One of my favorite eras to read about is the Jazz Age. This started way back in my teens when I read The Great Gatsby for the first time; I fell in love with F. Scott Fitzgerald and his style of writing. He had a knack for capturing the lifestyles of the social elite (probably because he was always striving to join them.) All of his novels are stories about the wealthy and (usually) their decline. I’ve read each of his novels and loved them all!
So, I didn’t think anyone would ever come close to writing this era and style as well as he – but I think I may have found a contender! Amor Towles has been compared to Fitzgerald by some of the literary circles but I always shrugged that off, thinking there was no way. This book has been on my “TBR” list for a longgggg time. I finally checked it out at the library and gave it a go – and now I hate that it took me this long to pick it up! Towles can bring the 1930’s jazz scene in New York City to life so well you could even consider the city to be a character in the story. He portrays the sights, the sounds, the feeling of it all in such rich detail. In some ways, I may even consider The Rules of Civility superior to The Great Gatsby! (GASP)
The plot is so fresh and believable with themes of self-invention, aspirations, and a little bit of mystery thrown in. The story is narrated by 25 year old Katey Kontent, a single girl in post-depression New York who is attempting to climb the social strata on her own. She is a true example of strong feminist in a time when most girls were looking to get married to the richest men so they didn’t have to work. Katey preferred to be single. I like this storytelling method because she is able to question high society but still allow us to enjoy the glamour of it all.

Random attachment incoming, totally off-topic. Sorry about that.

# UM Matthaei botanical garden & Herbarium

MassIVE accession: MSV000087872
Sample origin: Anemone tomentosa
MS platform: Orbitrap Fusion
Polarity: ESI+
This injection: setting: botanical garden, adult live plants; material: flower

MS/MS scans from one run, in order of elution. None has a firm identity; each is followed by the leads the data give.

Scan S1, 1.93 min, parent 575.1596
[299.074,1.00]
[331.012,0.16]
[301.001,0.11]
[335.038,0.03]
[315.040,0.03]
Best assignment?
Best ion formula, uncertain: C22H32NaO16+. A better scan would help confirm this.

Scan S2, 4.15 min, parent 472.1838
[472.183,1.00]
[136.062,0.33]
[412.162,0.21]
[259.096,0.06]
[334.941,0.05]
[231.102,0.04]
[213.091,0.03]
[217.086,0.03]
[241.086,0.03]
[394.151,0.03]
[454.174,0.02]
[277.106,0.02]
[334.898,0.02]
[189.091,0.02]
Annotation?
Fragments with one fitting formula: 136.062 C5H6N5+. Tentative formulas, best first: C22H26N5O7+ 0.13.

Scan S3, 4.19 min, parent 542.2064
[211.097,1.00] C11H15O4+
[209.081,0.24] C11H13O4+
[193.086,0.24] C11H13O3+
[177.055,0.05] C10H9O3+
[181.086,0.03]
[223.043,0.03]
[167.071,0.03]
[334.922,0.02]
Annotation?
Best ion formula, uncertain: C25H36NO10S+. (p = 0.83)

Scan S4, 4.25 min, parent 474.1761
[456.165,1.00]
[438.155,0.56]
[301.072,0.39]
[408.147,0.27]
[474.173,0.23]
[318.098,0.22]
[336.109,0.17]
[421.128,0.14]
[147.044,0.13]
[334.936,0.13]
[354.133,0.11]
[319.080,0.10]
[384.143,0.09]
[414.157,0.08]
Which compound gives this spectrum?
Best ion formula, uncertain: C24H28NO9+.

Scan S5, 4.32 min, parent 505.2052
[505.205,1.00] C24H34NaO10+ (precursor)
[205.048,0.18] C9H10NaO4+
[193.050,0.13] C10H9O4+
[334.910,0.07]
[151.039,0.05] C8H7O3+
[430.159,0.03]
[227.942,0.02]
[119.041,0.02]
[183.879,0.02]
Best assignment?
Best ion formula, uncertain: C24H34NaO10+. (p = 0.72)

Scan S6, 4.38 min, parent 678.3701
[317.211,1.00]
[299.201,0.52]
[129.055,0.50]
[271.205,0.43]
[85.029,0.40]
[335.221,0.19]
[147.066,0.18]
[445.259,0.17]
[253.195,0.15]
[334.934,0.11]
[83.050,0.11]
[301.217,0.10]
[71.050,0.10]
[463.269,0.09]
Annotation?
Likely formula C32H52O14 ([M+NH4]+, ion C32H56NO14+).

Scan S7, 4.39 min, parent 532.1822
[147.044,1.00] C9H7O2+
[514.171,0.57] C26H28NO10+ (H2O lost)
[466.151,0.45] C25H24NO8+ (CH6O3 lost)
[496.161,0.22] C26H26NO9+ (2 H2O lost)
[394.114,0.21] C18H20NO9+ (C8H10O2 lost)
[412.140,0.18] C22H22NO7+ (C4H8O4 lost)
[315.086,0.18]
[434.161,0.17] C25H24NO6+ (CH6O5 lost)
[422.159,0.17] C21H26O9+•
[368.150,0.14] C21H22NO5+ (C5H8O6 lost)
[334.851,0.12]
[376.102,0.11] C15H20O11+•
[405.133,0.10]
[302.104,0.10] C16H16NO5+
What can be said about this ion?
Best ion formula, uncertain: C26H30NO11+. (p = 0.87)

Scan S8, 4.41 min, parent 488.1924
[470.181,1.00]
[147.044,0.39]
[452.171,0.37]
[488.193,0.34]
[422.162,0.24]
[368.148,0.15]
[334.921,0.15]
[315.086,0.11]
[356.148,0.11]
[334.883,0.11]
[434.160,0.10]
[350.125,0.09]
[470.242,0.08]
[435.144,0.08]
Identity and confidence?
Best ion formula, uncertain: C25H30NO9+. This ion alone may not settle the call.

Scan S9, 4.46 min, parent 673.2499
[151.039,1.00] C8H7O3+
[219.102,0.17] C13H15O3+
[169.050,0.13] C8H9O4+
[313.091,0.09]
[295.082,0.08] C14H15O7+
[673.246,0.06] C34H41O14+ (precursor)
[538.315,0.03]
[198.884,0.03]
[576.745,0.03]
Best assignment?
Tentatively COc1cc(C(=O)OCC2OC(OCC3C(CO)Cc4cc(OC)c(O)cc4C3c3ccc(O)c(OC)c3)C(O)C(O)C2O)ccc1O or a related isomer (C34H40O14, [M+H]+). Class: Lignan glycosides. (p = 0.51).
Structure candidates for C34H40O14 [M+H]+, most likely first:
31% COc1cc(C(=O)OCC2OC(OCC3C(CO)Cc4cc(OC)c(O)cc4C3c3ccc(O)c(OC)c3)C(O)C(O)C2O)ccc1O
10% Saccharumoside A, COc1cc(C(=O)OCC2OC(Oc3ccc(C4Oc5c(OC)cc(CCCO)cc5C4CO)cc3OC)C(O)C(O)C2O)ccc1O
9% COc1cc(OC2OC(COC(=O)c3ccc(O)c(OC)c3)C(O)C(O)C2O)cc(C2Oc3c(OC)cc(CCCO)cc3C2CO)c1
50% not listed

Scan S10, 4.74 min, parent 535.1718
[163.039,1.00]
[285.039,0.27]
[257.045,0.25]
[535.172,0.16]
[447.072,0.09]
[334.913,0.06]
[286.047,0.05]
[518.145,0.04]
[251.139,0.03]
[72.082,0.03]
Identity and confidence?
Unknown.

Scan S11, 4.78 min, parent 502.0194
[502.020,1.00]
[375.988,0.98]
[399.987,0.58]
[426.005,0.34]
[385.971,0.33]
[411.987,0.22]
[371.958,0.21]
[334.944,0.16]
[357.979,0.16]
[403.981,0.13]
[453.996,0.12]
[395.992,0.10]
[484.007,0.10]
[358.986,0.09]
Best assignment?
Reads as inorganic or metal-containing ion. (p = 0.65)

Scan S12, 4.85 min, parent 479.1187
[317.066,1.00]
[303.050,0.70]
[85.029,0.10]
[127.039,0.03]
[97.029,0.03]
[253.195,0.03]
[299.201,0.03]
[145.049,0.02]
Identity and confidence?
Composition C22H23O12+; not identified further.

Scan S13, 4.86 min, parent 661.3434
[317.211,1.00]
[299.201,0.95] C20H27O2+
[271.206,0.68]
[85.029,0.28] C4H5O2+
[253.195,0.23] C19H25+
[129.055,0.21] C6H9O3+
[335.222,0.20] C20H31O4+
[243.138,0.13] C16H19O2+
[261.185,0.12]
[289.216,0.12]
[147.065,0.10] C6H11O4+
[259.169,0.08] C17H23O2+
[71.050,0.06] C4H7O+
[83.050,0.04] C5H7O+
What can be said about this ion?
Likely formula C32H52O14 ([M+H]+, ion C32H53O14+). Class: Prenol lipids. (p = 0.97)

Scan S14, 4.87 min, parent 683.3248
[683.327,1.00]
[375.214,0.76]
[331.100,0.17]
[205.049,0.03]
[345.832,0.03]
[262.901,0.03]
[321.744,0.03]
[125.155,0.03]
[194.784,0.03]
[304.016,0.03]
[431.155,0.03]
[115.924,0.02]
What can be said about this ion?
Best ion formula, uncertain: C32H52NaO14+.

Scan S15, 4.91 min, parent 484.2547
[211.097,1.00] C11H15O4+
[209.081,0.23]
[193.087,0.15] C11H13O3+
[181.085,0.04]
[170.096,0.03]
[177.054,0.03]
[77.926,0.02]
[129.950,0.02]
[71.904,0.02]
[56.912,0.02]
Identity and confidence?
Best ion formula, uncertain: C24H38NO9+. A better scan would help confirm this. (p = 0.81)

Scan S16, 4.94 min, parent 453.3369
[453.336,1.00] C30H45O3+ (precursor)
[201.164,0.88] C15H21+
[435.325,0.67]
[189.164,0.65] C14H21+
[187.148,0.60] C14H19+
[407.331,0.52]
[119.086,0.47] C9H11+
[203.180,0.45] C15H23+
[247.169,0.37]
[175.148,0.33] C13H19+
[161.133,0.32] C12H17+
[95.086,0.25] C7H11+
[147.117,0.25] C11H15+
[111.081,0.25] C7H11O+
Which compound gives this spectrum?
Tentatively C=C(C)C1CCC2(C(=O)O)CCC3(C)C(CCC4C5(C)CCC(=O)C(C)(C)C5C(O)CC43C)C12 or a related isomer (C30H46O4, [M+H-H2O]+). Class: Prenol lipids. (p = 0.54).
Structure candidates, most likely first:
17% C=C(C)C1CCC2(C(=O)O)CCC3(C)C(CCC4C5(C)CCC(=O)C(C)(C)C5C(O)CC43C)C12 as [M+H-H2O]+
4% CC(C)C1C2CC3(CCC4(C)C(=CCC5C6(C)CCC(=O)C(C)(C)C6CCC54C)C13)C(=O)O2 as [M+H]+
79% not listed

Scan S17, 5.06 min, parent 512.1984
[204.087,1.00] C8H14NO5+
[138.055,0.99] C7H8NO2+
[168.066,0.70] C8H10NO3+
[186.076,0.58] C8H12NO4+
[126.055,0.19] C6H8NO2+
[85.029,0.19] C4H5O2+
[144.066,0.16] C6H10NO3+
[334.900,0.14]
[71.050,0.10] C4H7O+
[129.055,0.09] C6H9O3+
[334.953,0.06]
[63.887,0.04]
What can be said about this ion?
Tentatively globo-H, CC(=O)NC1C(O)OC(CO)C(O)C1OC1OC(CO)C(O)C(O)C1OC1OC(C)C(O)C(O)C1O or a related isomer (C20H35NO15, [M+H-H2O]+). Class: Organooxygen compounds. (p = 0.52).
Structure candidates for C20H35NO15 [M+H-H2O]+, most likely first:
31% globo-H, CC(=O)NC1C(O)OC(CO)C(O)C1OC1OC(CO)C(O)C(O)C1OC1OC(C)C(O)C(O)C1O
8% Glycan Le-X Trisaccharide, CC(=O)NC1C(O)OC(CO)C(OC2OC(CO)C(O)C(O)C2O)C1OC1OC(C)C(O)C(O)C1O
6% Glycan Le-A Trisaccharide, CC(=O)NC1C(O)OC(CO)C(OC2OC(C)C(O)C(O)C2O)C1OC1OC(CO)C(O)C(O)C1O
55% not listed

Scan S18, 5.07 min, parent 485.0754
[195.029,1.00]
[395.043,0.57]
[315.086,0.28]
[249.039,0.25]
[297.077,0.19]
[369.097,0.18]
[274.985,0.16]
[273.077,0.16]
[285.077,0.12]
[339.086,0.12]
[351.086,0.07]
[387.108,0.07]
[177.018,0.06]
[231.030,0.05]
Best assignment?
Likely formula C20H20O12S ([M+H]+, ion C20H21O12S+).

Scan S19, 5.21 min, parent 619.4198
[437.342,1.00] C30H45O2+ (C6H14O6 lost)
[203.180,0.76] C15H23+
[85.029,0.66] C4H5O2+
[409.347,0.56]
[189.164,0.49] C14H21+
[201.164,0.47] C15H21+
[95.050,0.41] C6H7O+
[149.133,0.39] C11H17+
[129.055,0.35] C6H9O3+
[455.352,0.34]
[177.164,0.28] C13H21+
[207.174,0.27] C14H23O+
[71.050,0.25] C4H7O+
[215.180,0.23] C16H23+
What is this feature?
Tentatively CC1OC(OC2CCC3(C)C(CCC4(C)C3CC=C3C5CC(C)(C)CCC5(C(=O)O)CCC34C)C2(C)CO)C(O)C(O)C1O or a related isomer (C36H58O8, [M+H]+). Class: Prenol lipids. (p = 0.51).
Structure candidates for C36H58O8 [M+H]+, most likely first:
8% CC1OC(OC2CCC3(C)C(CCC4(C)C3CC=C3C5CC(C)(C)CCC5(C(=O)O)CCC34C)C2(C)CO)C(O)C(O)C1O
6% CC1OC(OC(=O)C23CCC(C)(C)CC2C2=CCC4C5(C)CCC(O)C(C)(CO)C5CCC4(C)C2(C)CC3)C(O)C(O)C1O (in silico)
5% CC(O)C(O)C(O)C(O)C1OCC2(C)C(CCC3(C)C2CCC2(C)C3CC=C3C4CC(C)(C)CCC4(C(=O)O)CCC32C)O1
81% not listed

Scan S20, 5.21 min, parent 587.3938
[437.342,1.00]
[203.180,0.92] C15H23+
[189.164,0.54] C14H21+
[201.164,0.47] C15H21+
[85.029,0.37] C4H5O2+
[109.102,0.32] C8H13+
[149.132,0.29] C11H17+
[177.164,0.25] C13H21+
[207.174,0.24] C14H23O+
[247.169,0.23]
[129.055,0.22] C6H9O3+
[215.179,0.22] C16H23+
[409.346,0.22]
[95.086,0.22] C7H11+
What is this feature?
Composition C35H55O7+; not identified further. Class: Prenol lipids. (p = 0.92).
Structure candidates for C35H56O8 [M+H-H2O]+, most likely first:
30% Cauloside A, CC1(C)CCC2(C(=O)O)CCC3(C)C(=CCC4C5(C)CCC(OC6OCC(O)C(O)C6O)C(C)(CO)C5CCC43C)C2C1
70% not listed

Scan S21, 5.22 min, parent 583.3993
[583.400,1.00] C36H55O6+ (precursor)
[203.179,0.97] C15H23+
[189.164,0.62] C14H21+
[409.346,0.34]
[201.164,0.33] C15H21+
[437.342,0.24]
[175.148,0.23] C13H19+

Katey and her roommate, Eve, meet a mysterious gentleman on New Year’s Eve and that sets in motion a fascinating story about chance encounters and offhand decisions and the consequences that come from those decisions. Towles portrays women so well – you won’t believe how captivated you are until you finish it and you actually miss Katey and her inner monologue. Plus, as a bonus, reading is a favorite pastime of Katey’s, so a lot of familiar titles appear throughout the book. The title of the book, The Rules of Civility, is even book-related! It is taken from a list written by George Washington while he was in grade school, which laid out a system of ideals and practical applications for gentlemen of class. You could say it was etiquette for men. I like how Towles tied in something like this to the plot. I thought it was genius!
I am unable to summarize the book without spoiling it, but honestly, I didn’t know the details of the plot before I read it either. I feel that the events that occur are secondary to the feeling it gave me. His writing is truly special. If you are a literature lover, you will appreciate this masterpiece. (And this is his debut novel!!) You will want to read it all in one sitting and then start all over again – trying to memorize the best parts – until you realize it’s all good.
Goodreads rating: 5 out of 5 stars